Pixel Envy

Written by Nick Heer.

Reuters Report on iCloud Backups Exposes Disingenuous Department of Justice Arguments Against Encryption

Mike Masnick of Techdirt responds to the Reuters report from earlier today claiming that Apple dropped a plan to implement end-to-end encryption on iCloud backups at the behest of the FBI:

Of course, the other way one might look at this decision is that if Apple had gone forward with fully encrypting backups, then the DOJ, FBI and other law enforcement would have gone even more ballistic in demanding a regulatory approach that blocks pretty much all real encryption. If you buy that argument, then failing to encrypt backups is a bit of appeasement. Of course, with Barr’s recent attacks on device encryption, it seems reasonable to argue that this “compromise” isn’t enough (and, frankly, probably would never be enough) for authoritarian law enforcement folks like Barr, and thus, it’s silly for Apple to even bother to try to appease them in such a manner.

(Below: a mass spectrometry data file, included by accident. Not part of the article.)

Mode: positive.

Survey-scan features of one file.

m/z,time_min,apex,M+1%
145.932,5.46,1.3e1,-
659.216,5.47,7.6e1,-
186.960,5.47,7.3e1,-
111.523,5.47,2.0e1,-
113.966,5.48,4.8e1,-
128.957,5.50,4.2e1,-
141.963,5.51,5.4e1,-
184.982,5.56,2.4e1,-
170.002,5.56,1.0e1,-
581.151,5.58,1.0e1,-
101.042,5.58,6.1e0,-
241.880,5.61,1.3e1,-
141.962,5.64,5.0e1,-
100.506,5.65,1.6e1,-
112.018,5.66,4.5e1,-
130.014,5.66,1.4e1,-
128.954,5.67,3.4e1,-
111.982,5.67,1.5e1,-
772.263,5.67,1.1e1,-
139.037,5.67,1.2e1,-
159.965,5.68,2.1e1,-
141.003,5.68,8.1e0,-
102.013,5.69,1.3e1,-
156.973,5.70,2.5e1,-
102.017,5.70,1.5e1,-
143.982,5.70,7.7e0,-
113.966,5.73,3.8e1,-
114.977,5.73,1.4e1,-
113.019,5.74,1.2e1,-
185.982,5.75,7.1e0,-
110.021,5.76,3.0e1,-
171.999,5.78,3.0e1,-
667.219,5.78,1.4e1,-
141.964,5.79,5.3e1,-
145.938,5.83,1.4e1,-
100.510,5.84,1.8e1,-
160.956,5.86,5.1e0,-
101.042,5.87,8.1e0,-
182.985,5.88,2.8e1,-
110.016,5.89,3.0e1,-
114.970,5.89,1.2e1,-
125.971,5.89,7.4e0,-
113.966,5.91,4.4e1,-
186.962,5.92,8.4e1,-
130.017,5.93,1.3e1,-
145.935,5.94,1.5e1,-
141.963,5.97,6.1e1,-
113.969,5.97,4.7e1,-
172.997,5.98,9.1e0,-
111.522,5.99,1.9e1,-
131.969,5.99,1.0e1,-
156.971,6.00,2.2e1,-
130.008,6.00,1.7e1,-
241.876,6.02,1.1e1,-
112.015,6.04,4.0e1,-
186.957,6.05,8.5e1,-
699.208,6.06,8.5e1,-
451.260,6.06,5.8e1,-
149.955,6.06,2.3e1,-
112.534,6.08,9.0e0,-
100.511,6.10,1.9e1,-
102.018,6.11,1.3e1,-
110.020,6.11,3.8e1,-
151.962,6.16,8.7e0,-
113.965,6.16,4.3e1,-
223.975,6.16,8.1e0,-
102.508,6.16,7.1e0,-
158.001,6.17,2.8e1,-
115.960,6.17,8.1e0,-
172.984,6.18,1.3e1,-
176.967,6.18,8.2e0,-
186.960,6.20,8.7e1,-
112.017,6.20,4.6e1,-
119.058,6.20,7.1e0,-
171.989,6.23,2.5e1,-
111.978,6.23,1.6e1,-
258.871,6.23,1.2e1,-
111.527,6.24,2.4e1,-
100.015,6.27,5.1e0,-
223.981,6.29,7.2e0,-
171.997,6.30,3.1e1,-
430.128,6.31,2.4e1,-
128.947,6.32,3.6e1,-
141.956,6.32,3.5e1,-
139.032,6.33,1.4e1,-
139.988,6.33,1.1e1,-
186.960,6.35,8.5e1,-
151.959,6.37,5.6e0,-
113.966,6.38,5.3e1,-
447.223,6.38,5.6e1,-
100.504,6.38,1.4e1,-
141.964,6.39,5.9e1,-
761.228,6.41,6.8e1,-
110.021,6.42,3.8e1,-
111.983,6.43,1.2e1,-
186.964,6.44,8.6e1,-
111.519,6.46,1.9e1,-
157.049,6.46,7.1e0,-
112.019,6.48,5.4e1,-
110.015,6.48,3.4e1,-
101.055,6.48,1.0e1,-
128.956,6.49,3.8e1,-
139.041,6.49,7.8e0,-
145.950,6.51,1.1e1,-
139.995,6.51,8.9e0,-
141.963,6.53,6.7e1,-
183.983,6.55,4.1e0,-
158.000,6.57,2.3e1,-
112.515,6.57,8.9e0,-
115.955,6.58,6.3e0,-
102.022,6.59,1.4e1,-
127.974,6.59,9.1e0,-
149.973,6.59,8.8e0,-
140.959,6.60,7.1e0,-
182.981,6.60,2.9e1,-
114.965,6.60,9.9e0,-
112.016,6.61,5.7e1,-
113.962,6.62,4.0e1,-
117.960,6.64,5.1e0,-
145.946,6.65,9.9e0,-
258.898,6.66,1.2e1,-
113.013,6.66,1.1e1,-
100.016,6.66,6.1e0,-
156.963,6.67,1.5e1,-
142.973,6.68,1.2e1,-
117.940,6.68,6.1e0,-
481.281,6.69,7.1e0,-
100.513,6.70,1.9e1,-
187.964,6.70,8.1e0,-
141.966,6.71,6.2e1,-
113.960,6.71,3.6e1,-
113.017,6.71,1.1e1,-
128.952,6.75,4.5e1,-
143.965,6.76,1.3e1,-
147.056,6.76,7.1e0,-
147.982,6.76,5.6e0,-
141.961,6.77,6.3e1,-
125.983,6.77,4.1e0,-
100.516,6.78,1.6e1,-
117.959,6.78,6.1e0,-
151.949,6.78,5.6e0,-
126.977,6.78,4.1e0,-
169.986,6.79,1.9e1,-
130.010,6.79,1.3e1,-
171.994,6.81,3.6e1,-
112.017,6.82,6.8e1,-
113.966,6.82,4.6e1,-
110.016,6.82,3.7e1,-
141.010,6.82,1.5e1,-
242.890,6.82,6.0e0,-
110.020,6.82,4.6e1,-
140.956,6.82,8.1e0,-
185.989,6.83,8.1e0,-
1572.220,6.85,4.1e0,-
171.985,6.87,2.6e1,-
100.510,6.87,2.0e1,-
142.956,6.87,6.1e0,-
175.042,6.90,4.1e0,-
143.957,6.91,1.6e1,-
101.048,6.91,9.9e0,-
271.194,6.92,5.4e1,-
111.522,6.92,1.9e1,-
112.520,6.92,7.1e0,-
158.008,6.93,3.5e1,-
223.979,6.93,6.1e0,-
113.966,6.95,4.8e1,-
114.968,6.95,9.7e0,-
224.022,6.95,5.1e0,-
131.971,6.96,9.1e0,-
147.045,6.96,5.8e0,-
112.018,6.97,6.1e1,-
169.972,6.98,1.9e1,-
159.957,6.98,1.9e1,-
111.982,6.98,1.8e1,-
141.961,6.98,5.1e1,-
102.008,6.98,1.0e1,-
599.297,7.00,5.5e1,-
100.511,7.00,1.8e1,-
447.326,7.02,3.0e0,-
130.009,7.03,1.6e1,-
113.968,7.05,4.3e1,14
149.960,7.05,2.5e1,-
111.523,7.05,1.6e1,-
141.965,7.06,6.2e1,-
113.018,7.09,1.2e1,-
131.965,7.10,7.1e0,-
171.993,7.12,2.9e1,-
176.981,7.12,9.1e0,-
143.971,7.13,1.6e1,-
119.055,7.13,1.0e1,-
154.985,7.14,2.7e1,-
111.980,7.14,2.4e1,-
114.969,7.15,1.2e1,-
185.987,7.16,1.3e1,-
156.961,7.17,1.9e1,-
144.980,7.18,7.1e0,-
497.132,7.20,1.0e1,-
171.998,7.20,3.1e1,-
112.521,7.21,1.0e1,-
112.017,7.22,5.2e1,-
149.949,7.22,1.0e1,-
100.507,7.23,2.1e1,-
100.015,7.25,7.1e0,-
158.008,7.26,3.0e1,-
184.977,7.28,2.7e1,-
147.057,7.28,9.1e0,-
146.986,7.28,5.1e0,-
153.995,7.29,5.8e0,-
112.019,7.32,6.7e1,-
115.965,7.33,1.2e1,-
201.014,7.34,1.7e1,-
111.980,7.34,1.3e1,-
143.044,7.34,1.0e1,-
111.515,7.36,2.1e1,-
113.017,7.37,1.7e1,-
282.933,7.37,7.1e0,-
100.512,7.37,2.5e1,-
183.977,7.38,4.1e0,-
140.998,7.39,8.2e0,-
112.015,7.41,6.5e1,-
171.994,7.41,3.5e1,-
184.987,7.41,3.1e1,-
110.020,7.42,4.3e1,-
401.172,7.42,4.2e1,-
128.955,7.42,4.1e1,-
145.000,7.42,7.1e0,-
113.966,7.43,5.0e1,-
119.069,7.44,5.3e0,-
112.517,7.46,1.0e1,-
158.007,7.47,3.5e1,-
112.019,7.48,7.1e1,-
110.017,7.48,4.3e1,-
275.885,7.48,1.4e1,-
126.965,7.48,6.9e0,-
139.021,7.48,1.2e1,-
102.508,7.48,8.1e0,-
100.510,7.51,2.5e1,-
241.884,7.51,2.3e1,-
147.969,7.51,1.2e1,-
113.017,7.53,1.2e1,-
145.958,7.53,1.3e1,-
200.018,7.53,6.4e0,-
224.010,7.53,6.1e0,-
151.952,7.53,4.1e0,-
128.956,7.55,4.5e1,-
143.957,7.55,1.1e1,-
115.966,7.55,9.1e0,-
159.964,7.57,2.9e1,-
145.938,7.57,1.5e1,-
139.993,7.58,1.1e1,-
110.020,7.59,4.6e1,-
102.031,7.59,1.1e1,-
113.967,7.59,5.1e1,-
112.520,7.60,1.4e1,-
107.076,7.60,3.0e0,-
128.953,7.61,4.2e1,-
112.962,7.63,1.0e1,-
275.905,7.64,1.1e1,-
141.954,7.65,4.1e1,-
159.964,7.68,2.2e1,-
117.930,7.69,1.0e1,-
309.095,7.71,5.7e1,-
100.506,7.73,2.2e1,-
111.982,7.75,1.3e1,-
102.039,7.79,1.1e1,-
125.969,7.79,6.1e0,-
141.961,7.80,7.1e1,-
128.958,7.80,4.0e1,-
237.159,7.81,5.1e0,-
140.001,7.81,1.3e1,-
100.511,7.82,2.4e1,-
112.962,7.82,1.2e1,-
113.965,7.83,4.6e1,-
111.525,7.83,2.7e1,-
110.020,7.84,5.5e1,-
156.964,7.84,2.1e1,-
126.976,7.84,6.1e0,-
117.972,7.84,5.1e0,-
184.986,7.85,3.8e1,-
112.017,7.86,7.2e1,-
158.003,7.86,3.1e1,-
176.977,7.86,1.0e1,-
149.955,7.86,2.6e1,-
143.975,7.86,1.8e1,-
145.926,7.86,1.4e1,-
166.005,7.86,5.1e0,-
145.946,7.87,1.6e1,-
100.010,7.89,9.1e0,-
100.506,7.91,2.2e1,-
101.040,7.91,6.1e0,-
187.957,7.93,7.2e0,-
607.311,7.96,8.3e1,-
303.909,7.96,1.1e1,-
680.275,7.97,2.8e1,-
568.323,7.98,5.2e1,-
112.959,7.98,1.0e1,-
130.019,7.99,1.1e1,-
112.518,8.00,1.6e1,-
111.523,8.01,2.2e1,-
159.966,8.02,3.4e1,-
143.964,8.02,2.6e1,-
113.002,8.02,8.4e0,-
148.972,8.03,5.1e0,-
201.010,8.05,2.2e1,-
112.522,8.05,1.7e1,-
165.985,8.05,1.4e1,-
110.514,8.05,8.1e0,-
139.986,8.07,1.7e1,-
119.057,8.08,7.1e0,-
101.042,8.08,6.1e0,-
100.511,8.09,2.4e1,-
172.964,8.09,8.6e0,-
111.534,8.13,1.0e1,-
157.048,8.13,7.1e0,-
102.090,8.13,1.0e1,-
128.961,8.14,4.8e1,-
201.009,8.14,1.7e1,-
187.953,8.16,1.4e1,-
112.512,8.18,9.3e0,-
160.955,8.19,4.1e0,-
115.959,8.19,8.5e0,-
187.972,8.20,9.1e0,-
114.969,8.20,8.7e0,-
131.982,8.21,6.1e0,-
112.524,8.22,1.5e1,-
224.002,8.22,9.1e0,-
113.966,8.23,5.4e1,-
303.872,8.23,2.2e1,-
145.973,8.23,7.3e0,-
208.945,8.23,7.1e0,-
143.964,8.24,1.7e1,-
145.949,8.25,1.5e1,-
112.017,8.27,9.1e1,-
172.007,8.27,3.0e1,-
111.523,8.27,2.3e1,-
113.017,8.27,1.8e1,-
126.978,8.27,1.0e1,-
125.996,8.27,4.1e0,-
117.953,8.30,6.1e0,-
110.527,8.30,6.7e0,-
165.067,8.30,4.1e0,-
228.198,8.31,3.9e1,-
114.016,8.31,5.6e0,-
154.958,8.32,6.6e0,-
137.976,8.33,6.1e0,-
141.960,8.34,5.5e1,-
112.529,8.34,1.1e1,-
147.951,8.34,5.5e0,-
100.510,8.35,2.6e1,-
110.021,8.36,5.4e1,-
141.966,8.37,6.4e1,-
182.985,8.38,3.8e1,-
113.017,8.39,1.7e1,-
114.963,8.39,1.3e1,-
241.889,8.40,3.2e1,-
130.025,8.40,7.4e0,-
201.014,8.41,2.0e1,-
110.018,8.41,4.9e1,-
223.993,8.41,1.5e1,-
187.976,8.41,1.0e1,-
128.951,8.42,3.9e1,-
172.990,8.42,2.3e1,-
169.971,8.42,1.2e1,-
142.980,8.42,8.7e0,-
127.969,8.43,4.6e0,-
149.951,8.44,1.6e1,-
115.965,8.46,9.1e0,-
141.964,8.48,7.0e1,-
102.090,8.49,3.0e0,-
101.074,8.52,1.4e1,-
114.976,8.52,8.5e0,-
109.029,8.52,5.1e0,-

Indeed, all of this seems like an argument for why Apple should actually cooperate less with law enforcement, rather than more, as the administration keeps asking. Because even when Apple tries to work with law enforcement, it gets attacked as if it has done nothing. It seems like the only reasonable move at this point is to argue that the DOJ is a hostile actor, and Apple should act accordingly.

Even though Apple attempts to explain how iCloud backups work, I don’t think they do a good job, and it is one reason the Reuters report today had such a profound impact: a lot of people have been surprised that their iCloud backups are less private than their phone. Yet, as bad as this is for Apple, it is equally a poor look for the Department of Justice, who have publicly been whining about their inability to extract device data while privately accepting Apple’s cooperation.